- The Washington Times - Tuesday, March 22, 2011


Uh-oh. Trouble at home is not just confined to Super Bowl Sunday apparently. The National Institutes of Health has funded new research revealing that domestic violence rises 10 percent after NFL upsets and by 20 percent when the games involve traditional rivals. Disappointment on the gridiron raises the risk that football fans may react “inappropriately,” the study says. It was funded entirely by the National Institute of Child Health and Human Development, a division of the federal agency.

“Unexpected disappointment may underlie loss of control and violent behavior. Calls to the police reporting men’s assaults on their wives or intimate partners rose 10 percent in areas where the local National Football League team lost a game they were favored to win,” says an analysis of 900 regular-season games published in the Quarterly Journal of Economics by economists David Card and Gordon Dahl, of the University of California, Berkeley, and University of California, San Diego, respectively.

“This is not limited to football,” Mr. Card adds. “Someone who gets a speeding ticket on the way home, for example, might also be more likely to act out in a way he would later regret.”


Wednesday actually marks the exact one-year anniversary of the moment when President Obama signed health care reform into law, accompanied by Vice President Joseph R. Biden’s indelicate assessment that the occasion was a “big f-ing deal.” The 2,700-page legislation also remains a big confusing deal for Americans who still don’t know, as House Minority Leader Nancy Pelosi once intoned, “what’s in it.” Only a quarter of Americans expect the law to improve their personal health care, says a new Gallup poll. About a third say it will stay the same, 39 percent expect their care to worsen.

Republican medical men have not given up the fight, though. Reps. Tom Price, Republican Policy Committee chairman, and Bill Cassidy of Louisiana — both physicians — will hold a news conference Wednesday morning to parse things out. Meanwhile, Sen. Tom Coburn of Oklahoma — also a doctor — has penned a “physician’s checklist” on the legislation for National Review.

“One year ago, Democrats and the president lauded passage of ObamaCare claiming that it would improve our health care system. Today, this fundamentally flawed law has completely failed to live up to the promises Democrats made when they rammed it through Congress,” observes House Majority Leader Eric Cantor of Virginia.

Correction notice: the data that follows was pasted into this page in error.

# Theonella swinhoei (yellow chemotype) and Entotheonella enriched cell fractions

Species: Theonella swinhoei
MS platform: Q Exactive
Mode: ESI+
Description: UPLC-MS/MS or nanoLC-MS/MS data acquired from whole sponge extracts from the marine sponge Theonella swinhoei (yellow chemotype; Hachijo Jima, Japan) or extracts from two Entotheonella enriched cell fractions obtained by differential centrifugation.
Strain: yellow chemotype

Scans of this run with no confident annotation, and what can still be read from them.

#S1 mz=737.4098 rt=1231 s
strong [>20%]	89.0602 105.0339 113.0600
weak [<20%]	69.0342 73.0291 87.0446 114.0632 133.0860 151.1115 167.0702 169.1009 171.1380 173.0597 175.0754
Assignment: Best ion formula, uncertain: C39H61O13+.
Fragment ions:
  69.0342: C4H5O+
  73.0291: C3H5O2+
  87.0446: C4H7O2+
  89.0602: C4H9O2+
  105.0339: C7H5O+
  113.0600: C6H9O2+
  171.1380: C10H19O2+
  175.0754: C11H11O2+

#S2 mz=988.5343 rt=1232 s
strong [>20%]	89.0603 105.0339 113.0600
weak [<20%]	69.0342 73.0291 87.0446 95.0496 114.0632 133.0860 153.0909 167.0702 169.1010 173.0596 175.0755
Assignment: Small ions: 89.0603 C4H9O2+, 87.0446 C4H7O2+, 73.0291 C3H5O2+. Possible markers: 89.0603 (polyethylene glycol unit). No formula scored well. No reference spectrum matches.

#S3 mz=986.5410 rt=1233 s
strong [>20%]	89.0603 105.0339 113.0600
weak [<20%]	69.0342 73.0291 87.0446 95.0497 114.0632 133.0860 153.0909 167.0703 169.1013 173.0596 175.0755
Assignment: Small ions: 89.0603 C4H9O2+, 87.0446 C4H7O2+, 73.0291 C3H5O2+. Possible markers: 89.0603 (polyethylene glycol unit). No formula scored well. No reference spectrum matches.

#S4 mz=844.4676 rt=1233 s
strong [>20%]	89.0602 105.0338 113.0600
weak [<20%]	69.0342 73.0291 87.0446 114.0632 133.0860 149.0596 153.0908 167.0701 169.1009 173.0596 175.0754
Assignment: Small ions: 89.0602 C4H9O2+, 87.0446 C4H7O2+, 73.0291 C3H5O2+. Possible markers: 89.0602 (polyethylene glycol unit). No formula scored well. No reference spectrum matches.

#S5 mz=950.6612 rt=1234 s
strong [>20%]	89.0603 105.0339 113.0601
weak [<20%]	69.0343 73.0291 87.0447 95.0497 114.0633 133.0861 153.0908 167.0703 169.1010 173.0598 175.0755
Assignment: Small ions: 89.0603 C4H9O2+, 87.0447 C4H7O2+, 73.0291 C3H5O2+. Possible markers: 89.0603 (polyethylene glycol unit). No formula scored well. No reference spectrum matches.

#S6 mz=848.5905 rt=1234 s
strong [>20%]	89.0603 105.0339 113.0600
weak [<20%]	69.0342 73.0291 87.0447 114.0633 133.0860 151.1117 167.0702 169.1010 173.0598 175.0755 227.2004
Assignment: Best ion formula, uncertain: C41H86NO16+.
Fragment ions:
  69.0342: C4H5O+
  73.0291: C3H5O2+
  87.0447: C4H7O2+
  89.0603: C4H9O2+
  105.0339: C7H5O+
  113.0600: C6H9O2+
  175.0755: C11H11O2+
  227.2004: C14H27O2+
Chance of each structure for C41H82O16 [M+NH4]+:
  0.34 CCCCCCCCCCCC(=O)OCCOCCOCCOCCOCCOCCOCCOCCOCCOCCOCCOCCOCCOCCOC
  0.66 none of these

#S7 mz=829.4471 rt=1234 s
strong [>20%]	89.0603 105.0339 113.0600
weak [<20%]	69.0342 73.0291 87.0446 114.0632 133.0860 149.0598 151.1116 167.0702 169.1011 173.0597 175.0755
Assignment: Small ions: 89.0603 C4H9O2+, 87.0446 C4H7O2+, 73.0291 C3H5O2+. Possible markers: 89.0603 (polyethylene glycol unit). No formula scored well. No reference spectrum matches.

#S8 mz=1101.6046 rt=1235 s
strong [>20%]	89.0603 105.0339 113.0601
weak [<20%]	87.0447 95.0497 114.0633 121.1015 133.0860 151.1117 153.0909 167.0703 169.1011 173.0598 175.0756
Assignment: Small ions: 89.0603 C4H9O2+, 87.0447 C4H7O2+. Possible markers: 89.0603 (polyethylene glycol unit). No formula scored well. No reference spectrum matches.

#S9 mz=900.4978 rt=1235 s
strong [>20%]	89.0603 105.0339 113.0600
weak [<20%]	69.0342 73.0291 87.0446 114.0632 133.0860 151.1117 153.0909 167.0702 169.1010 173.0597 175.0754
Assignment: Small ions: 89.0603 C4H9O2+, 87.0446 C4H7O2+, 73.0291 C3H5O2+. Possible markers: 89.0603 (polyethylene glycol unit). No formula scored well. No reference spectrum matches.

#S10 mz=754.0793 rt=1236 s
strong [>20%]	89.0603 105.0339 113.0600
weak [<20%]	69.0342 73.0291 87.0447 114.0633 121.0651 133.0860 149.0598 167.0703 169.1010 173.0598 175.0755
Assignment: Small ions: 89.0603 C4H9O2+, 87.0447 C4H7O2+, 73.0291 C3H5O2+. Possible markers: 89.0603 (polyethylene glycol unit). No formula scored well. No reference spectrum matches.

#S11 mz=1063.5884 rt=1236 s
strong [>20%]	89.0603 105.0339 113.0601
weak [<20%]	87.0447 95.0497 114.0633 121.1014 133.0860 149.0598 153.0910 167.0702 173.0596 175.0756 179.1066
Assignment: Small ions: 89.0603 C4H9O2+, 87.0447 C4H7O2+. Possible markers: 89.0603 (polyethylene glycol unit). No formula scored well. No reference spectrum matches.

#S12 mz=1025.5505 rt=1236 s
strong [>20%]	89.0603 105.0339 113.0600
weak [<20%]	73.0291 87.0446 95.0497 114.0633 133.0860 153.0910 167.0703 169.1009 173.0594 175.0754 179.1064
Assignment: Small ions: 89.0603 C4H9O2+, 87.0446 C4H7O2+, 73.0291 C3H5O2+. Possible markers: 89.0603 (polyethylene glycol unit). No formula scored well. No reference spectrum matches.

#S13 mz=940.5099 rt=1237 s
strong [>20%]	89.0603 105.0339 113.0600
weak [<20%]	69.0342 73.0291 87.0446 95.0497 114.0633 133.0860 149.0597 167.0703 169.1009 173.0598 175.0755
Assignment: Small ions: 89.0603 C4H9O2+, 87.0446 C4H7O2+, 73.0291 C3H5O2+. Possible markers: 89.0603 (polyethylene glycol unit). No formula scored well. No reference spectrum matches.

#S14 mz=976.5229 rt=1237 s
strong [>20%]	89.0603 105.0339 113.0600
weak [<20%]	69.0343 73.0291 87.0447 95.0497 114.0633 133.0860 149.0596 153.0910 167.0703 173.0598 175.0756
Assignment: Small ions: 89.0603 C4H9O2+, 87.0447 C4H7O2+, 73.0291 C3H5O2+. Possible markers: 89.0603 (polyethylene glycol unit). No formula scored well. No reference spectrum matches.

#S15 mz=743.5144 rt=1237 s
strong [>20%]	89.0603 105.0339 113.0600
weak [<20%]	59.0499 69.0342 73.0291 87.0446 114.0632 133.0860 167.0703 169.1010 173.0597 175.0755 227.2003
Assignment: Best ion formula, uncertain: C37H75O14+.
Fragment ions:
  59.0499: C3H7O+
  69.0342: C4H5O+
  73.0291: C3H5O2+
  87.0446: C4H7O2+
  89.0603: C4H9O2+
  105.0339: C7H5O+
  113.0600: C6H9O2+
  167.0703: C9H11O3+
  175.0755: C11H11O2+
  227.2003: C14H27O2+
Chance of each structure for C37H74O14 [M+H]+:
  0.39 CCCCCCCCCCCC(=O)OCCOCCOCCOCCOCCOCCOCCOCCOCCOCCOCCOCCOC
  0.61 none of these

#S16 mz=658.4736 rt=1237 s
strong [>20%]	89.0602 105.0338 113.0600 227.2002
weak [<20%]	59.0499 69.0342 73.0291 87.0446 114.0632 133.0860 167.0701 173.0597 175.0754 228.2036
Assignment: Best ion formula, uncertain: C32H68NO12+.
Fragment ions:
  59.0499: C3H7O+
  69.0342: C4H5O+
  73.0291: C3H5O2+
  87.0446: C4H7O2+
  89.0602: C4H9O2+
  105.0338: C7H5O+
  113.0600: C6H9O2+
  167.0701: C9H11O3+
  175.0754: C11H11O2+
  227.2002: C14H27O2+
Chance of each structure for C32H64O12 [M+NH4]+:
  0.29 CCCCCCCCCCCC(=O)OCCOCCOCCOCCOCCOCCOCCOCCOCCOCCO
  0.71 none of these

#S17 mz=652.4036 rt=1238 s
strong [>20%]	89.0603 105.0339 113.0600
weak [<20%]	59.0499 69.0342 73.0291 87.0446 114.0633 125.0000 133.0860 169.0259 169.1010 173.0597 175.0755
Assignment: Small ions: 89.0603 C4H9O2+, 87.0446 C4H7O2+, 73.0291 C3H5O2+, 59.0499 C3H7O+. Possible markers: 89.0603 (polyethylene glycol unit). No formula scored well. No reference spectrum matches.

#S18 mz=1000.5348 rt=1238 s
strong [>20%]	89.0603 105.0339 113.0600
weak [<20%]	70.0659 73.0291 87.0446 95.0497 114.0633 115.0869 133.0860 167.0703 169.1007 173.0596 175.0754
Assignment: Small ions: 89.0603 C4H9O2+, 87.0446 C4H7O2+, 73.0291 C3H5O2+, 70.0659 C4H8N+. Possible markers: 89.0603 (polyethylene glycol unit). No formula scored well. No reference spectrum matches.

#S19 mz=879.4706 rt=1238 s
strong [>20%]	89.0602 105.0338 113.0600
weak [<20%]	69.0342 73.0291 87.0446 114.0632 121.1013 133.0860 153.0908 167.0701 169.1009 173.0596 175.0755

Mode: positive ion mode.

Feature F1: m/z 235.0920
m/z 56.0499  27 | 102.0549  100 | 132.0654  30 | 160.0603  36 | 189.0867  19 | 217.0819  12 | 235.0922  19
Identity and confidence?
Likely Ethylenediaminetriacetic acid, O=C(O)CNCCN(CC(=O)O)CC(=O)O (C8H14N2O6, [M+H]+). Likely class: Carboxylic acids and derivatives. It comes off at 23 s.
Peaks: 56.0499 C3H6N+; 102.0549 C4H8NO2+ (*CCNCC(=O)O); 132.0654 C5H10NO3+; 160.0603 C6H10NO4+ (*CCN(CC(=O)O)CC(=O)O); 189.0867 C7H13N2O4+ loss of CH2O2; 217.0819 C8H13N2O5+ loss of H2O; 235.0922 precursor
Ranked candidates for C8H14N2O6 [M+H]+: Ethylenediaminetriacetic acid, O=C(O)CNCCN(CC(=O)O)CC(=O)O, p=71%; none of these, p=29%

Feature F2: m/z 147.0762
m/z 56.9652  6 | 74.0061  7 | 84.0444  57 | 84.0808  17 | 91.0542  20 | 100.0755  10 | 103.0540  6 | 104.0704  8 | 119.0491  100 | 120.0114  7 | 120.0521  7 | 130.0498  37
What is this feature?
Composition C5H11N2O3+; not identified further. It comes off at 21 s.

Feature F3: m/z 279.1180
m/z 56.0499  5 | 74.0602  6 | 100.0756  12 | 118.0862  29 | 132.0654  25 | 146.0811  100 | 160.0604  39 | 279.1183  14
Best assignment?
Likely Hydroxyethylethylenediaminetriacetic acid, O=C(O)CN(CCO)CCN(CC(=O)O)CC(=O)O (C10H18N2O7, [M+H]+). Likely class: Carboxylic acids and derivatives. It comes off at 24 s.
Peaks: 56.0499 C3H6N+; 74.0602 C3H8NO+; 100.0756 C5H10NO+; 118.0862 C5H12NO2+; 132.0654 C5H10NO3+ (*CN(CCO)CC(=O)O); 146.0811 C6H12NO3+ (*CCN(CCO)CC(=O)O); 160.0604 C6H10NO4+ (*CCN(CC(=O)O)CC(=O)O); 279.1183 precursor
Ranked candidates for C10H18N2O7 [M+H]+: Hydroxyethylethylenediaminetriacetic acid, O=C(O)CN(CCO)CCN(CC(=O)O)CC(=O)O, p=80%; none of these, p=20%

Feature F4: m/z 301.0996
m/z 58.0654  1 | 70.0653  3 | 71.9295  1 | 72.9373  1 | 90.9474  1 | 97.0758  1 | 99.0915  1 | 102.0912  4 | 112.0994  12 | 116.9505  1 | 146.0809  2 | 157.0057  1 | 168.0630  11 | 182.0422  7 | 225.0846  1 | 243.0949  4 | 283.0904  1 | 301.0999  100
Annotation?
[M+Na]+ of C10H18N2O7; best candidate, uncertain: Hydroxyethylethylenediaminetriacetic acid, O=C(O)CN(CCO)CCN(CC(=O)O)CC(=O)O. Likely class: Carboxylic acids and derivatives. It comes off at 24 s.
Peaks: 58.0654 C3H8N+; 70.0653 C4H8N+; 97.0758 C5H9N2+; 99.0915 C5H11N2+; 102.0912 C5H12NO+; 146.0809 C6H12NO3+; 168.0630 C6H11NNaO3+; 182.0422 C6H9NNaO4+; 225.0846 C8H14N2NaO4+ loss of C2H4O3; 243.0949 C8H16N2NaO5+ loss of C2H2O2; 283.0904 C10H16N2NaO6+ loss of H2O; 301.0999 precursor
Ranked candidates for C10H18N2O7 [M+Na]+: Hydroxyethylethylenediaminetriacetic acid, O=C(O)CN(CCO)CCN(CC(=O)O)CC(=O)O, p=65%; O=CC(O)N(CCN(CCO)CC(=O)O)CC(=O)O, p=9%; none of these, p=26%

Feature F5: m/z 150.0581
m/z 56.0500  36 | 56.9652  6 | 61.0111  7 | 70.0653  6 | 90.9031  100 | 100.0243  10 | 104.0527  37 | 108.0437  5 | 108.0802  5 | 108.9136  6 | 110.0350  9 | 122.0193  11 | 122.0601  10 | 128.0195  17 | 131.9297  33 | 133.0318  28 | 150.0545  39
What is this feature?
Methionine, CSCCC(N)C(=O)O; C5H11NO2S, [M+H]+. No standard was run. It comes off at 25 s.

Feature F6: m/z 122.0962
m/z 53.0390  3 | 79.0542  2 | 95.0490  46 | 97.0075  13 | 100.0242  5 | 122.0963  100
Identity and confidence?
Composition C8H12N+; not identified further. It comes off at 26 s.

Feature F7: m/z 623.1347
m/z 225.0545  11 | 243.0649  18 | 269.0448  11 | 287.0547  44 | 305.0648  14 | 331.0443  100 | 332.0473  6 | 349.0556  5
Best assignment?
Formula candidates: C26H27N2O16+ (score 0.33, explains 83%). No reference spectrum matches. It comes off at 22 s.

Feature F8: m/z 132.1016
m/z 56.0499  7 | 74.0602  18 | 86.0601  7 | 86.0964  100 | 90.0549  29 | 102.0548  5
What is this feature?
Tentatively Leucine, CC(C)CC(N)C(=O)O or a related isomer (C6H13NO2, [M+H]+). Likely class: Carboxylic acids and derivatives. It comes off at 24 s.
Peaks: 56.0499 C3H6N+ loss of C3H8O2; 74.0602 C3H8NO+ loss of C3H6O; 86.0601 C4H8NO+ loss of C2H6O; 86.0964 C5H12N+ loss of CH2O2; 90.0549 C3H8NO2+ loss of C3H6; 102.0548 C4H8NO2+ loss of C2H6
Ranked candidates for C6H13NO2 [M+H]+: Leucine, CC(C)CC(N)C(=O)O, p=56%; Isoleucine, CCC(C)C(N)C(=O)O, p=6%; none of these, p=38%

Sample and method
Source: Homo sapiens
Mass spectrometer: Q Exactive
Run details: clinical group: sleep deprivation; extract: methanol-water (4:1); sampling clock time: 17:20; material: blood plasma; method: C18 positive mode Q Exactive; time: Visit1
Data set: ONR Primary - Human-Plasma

Virginia also sued the federal government exactly one year ago, challenging the constitutionality of the law.

“People were promised their premiums would decrease. They have not. People were promised the law would lower costs. It did not. People were promised the law would improve care. It has not. And people were promised they could keep existing coverage if they like it. They cannot,” Mr. Cantor says. “Congressional Democrats and the Obama administration have been forced to admit the law will eliminate nearly 1 million jobs, increase health care costs by $300 billion and reduce health choices for individuals and families.”


“Miserably inefficient.”

— Undersecretary of Defense for acquisition, technology and logistics Ashton B. Carter, describing continuing resolutions in Congress during an appearance at the American Institute of Aeronautics and Astronautics U.S. Missile Defense Conference.


“They know who wears the pants in this country. But do they know this is the start of Hillary’s campaign? She does.”

— Lucianne Goldberg, founder of Lucianne.com, on news coverage of Secretary of State Hillary Rodham Clinton.


If history is an indicator, Republican presidential hopefuls may not match President Obama’s campaign war chest as 2012 looms, some say. A timid, squeaky exploratory committee may not cut it. It’s all in the math.

As he was entering the White House fray four years ago, Mr. Obama raised $59 million for his presidential campaign during the first half of 2007 alone, says Bloomberg News correspondent Jonathan D. Salant. To match that, prospective Republican challengers to his re-election would need to take in roughly $590,000 a day until June 30 if they entered the race today.

Inside the Beltway does more elementary and most likely questionable ciphering to reveal that translates to $24,583 an hour, $409 a minute and almost $7 a second.

“It would be extremely difficult, if not impossible, for the Republicans to raise as much money as Obama,” says former Republican National Committee finance chairman Al Hoffman.

“Even so, that doesn’t mean the Republicans can’t mitigate an Obama funding advantage. Independent outside groups, such as Karl Rove’s American Crossroads that helped the party win control of the U.S. House in 2010, are preparing for 2012. And prospective candidates are lining up major fundraisers and preparing efforts to attract small donors,” Mr. Salant observes.


• 53 percent of likely voters favor a repeal of the health care reform law, 42 percent oppose a repeal.

• 79 percent of Republicans favor a repeal, 72 percent of Democrats oppose it.

• 50 percent overall say it is likely a repeal could take place, 37 percent say it is unlikely.

• 69 percent of Republicans agree, 52 percent of Democrats disagree.

• 43 percent overall say a repeal would be “good for the economy.”

• 34 percent say the health care reform plan will be “good for the country.”

Source: A Rasmussen Reports survey of 1,000 likely voters conducted March 18 and 19.

O-o-o-h-h-s, a-h-h-h-h-s, cat calls to [email protected].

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